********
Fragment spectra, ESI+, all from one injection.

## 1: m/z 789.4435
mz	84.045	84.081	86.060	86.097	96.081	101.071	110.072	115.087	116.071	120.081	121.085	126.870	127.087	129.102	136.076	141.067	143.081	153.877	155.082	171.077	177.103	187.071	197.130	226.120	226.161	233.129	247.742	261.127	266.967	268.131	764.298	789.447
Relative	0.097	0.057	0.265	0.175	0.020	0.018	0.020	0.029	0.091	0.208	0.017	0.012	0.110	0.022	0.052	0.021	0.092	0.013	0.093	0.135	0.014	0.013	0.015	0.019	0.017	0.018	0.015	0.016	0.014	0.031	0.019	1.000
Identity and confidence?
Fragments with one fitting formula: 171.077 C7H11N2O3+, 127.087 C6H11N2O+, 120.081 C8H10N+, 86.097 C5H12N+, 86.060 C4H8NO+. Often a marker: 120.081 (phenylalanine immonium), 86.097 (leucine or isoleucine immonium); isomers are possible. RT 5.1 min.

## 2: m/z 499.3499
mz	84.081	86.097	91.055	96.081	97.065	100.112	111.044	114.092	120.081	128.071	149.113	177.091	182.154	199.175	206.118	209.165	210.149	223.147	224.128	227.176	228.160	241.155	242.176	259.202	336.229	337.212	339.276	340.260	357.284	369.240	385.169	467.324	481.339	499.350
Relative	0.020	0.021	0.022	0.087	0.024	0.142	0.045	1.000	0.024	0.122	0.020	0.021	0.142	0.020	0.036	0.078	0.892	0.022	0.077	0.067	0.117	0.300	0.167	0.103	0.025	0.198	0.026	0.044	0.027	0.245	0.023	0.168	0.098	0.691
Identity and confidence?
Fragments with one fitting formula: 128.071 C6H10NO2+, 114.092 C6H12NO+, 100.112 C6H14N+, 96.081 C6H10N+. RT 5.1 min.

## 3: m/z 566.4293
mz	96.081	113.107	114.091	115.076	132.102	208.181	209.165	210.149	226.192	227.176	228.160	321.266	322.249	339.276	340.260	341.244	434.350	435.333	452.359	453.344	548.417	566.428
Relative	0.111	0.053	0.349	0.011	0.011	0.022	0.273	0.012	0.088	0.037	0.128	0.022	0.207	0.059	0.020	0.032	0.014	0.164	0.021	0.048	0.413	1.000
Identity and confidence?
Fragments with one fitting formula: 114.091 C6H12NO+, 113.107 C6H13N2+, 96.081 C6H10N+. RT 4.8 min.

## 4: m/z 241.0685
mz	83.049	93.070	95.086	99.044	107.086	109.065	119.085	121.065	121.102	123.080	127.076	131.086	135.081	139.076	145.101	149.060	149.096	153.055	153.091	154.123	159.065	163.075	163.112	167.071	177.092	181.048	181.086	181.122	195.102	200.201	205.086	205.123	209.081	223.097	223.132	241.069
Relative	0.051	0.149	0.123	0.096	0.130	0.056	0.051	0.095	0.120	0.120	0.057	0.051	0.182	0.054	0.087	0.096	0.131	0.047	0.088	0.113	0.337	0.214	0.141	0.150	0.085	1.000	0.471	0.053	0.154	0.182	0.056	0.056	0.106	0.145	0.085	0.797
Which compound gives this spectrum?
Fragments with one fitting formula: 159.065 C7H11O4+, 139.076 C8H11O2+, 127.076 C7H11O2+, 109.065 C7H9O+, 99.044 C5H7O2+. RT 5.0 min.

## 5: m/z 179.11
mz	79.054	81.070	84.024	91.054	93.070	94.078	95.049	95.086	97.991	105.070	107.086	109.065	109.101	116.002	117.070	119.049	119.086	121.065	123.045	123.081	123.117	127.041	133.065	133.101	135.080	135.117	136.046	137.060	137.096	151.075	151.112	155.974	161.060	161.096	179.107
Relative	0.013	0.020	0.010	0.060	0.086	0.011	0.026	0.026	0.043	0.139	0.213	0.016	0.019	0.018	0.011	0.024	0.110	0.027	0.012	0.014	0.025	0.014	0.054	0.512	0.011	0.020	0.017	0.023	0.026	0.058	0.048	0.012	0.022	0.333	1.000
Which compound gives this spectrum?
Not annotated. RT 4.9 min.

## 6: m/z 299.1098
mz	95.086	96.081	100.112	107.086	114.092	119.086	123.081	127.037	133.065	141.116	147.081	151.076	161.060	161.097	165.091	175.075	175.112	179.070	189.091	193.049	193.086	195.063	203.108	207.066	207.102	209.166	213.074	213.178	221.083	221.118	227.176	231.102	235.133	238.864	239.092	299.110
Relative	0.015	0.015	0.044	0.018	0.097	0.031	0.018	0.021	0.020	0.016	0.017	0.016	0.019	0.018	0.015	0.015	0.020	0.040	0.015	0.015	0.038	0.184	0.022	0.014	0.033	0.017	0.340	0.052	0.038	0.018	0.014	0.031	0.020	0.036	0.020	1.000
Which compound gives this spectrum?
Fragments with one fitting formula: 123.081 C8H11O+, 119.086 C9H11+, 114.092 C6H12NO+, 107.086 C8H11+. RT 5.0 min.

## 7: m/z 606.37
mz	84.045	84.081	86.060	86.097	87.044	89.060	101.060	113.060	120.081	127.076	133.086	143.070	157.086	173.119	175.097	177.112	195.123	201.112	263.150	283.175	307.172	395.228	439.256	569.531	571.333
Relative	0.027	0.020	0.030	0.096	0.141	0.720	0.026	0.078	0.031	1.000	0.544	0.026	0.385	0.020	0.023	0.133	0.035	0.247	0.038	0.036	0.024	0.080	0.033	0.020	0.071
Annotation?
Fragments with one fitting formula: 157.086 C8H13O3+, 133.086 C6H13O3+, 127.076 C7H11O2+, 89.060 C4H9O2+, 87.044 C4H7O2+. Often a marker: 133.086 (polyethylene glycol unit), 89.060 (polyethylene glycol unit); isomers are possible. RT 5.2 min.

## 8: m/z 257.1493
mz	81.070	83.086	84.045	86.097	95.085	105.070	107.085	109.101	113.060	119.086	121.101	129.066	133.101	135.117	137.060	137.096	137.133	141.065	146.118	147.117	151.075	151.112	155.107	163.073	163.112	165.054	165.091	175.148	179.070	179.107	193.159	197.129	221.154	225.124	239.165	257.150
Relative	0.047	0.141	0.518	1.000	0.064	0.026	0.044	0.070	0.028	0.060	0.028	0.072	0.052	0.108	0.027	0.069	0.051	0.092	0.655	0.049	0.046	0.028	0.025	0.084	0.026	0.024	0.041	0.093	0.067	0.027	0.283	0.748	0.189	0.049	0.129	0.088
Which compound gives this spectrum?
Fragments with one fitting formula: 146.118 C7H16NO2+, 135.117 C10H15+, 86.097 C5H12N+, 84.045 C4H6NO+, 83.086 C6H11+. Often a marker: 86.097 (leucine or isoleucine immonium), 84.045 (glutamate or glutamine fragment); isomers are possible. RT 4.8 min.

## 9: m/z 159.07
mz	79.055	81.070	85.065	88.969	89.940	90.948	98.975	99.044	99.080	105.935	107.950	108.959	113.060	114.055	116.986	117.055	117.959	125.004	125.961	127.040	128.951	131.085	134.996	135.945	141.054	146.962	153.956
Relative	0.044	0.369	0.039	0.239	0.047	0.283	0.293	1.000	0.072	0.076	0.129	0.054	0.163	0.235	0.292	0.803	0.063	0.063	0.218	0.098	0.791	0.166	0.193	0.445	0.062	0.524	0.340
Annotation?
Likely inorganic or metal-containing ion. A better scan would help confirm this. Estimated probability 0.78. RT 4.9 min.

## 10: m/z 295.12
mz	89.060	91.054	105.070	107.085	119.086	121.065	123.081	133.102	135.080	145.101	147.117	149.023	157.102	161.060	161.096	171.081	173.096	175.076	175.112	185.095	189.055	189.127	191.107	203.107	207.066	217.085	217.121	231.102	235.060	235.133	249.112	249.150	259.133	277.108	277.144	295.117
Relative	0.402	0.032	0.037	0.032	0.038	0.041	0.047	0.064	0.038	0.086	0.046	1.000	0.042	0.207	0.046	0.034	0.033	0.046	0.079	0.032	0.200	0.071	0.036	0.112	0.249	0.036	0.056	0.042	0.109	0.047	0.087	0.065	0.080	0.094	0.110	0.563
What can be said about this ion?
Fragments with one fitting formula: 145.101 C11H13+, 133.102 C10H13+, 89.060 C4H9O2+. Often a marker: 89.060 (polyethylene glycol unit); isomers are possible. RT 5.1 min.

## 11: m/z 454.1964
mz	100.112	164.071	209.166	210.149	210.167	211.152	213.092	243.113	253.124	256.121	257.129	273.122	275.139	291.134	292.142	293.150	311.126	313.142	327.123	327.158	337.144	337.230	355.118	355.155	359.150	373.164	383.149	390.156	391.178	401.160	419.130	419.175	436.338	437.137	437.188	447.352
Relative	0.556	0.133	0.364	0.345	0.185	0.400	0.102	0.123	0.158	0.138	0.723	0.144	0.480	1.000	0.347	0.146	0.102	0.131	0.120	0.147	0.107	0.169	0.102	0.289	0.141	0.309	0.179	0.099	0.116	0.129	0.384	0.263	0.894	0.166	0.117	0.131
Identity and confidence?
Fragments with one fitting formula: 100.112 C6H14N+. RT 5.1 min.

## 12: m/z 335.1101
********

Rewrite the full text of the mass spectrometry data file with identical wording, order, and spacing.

Fragment spectra, ESI+, all from one injection.

## 1: m/z 789.4435
mz	84.045	84.081	86.060	86.097	96.081	101.071	110.072	115.087	116.071	120.081	121.085	126.870	127.087	129.102	136.076	141.067	143.081	153.877	155.082	171.077	177.103	187.071	197.130	226.120	226.161	233.129	247.742	261.127	266.967	268.131	764.298	789.447
Relative	0.097	0.057	0.265	0.175	0.020	0.018	0.020	0.029	0.091	0.208	0.017	0.012	0.110	0.022	0.052	0.021	0.092	0.013	0.093	0.135	0.014	0.013	0.015	0.019	0.017	0.018	0.015	0.016	0.014	0.031	0.019	1.000
Identity and confidence?
Fragments with one fitting formula: 171.077 C7H11N2O3+, 127.087 C6H11N2O+, 120.081 C8H10N+, 86.097 C5H12N+, 86.060 C4H8NO+. Often a marker: 120.081 (phenylalanine immonium), 86.097 (leucine or isoleucine immonium); isomers are possible. RT 5.1 min.

## 2: m/z 499.3499
mz	84.081	86.097	91.055	96.081	97.065	100.112	111.044	114.092	120.081	128.071	149.113	177.091	182.154	199.175	206.118	209.165	210.149	223.147	224.128	227.176	228.160	241.155	242.176	259.202	336.229	337.212	339.276	340.260	357.284	369.240	385.169	467.324	481.339	499.350
Relative	0.020	0.021	0.022	0.087	0.024	0.142	0.045	1.000	0.024	0.122	0.020	0.021	0.142	0.020	0.036	0.078	0.892	0.022	0.077	0.067	0.117	0.300	0.167	0.103	0.025	0.198	0.026	0.044	0.027	0.245	0.023	0.168	0.098	0.691
Identity and confidence?
Fragments with one fitting formula: 128.071 C6H10NO2+, 114.092 C6H12NO+, 100.112 C6H14N+, 96.081 C6H10N+. RT 5.1 min.

## 3: m/z 566.4293
mz	96.081	113.107	114.091	115.076	132.102	208.181	209.165	210.149	226.192	227.176	228.160	321.266	322.249	339.276	340.260	341.244	434.350	435.333	452.359	453.344	548.417	566.428
Relative	0.111	0.053	0.349	0.011	0.011	0.022	0.273	0.012	0.088	0.037	0.128	0.022	0.207	0.059	0.020	0.032	0.014	0.164	0.021	0.048	0.413	1.000
Identity and confidence?
Fragments with one fitting formula: 114.091 C6H12NO+, 113.107 C6H13N2+, 96.081 C6H10N+. RT 4.8 min.

## 4: m/z 241.0685
mz	83.049	93.070	95.086	99.044	107.086	109.065	119.085	121.065	121.102	123.080	127.076	131.086	135.081	139.076	145.101	149.060	149.096	153.055	153.091	154.123	159.065	163.075	163.112	167.071	177.092	181.048	181.086	181.122	195.102	200.201	205.086	205.123	209.081	223.097	223.132	241.069
Relative	0.051	0.149	0.123	0.096	0.130	0.056	0.051	0.095	0.120	0.120	0.057	0.051	0.182	0.054	0.087	0.096	0.131	0.047	0.088	0.113	0.337	0.214	0.141	0.150	0.085	1.000	0.471	0.053	0.154	0.182	0.056	0.056	0.106	0.145	0.085	0.797
Which compound gives this spectrum?
Fragments with one fitting formula: 159.065 C7H11O4+, 139.076 C8H11O2+, 127.076 C7H11O2+, 109.065 C7H9O+, 99.044 C5H7O2+. RT 5.0 min.

## 5: m/z 179.11
mz	79.054	81.070	84.024	91.054	93.070	94.078	95.049	95.086	97.991	105.070	107.086	109.065	109.101	116.002	117.070	119.049	119.086	121.065	123.045	123.081	123.117	127.041	133.065	133.101	135.080	135.117	136.046	137.060	137.096	151.075	151.112	155.974	161.060	161.096	179.107
Relative	0.013	0.020	0.010	0.060	0.086	0.011	0.026	0.026	0.043	0.139	0.213	0.016	0.019	0.018	0.011	0.024	0.110	0.027	0.012	0.014	0.025	0.014	0.054	0.512	0.011	0.020	0.017	0.023	0.026	0.058	0.048	0.012	0.022	0.333	1.000
Which compound gives this spectrum?
Not annotated. RT 4.9 min.

## 6: m/z 299.1098
mz	95.086	96.081	100.112	107.086	114.092	119.086	123.081	127.037	133.065	141.116	147.081	151.076	161.060	161.097	165.091	175.075	175.112	179.070	189.091	193.049	193.086	195.063	203.108	207.066	207.102	209.166	213.074	213.178	221.083	221.118	227.176	231.102	235.133	238.864	239.092	299.110
Relative	0.015	0.015	0.044	0.018	0.097	0.031	0.018	0.021	0.020	0.016	0.017	0.016	0.019	0.018	0.015	0.015	0.020	0.040	0.015	0.015	0.038	0.184	0.022	0.014	0.033	0.017	0.340	0.052	0.038	0.018	0.014	0.031	0.020	0.036	0.020	1.000
Which compound gives this spectrum?
Fragments with one fitting formula: 123.081 C8H11O+, 119.086 C9H11+, 114.092 C6H12NO+, 107.086 C8H11+. RT 5.0 min.

## 7: m/z 606.37
mz	84.045	84.081	86.060	86.097	87.044	89.060	101.060	113.060	120.081	127.076	133.086	143.070	157.086	173.119	175.097	177.112	195.123	201.112	263.150	283.175	307.172	395.228	439.256	569.531	571.333
Relative	0.027	0.020	0.030	0.096	0.141	0.720	0.026	0.078	0.031	1.000	0.544	0.026	0.385	0.020	0.023	0.133	0.035	0.247	0.038	0.036	0.024	0.080	0.033	0.020	0.071
Annotation?
Fragments with one fitting formula: 157.086 C8H13O3+, 133.086 C6H13O3+, 127.076 C7H11O2+, 89.060 C4H9O2+, 87.044 C4H7O2+. Often a marker: 133.086 (polyethylene glycol unit), 89.060 (polyethylene glycol unit); isomers are possible. RT 5.2 min.

## 8: m/z 257.1493
mz	81.070	83.086	84.045	86.097	95.085	105.070	107.085	109.101	113.060	119.086	121.101	129.066	133.101	135.117	137.060	137.096	137.133	141.065	146.118	147.117	151.075	151.112	155.107	163.073	163.112	165.054	165.091	175.148	179.070	179.107	193.159	197.129	221.154	225.124	239.165	257.150
Relative	0.047	0.141	0.518	1.000	0.064	0.026	0.044	0.070	0.028	0.060	0.028	0.072	0.052	0.108	0.027	0.069	0.051	0.092	0.655	0.049	0.046	0.028	0.025	0.084	0.026	0.024	0.041	0.093	0.067	0.027	0.283	0.748	0.189	0.049	0.129	0.088
Which compound gives this spectrum?
Fragments with one fitting formula: 146.118 C7H16NO2+, 135.117 C10H15+, 86.097 C5H12N+, 84.045 C4H6NO+, 83.086 C6H11+. Often a marker: 86.097 (leucine or isoleucine immonium), 84.045 (glutamate or glutamine fragment); isomers are possible. RT 4.8 min.

## 9: m/z 159.07
mz	79.055	81.070	85.065	88.969	89.940	90.948	98.975	99.044	99.080	105.935	107.950	108.959	113.060	114.055	116.986	117.055	117.959	125.004	125.961	127.040	128.951	131.085	134.996	135.945	141.054	146.962	153.956
Relative	0.044	0.369	0.039	0.239	0.047	0.283	0.293	1.000	0.072	0.076	0.129	0.054	0.163	0.235	0.292	0.803	0.063	0.063	0.218	0.098	0.791	0.166	0.193	0.445	0.062	0.524	0.340
Annotation?
Likely inorganic or metal-containing ion. A better scan would help confirm this. Estimated probability 0.78. RT 4.9 min.

## 10: m/z 295.12
mz	89.060	91.054	105.070	107.085	119.086	121.065	123.081	133.102	135.080	145.101	147.117	149.023	157.102	161.060	161.096	171.081	173.096	175.076	175.112	185.095	189.055	189.127	191.107	203.107	207.066	217.085	217.121	231.102	235.060	235.133	249.112	249.150	259.133	277.108	277.144	295.117
Relative	0.402	0.032	0.037	0.032	0.038	0.041	0.047	0.064	0.038	0.086	0.046	1.000	0.042	0.207	0.046	0.034	0.033	0.046	0.079	0.032	0.200	0.071	0.036	0.112	0.249	0.036	0.056	0.042	0.109	0.047	0.087	0.065	0.080	0.094	0.110	0.563
What can be said about this ion?
Fragments with one fitting formula: 145.101 C11H13+, 133.102 C10H13+, 89.060 C4H9O2+. Often a marker: 89.060 (polyethylene glycol unit); isomers are possible. RT 5.1 min.

## 11: m/z 454.1964
mz	100.112	164.071	209.166	210.149	210.167	211.152	213.092	243.113	253.124	256.121	257.129	273.122	275.139	291.134	292.142	293.150	311.126	313.142	327.123	327.158	337.144	337.230	355.118	355.155	359.150	373.164	383.149	390.156	391.178	401.160	419.130	419.175	436.338	437.137	437.188	447.352
Relative	0.556	0.133	0.364	0.345	0.185	0.400	0.102	0.123	0.158	0.138	0.723	0.144	0.480	1.000	0.347	0.146	0.102	0.131	0.120	0.147	0.107	0.169	0.102	0.289	0.141	0.309	0.179	0.099	0.116	0.129	0.384	0.263	0.894	0.166	0.117	0.131
Identity and confidence?
Fragments with one fitting formula: 100.112 C6H14N+. RT 5.1 min.

## 12: m/z 335.1101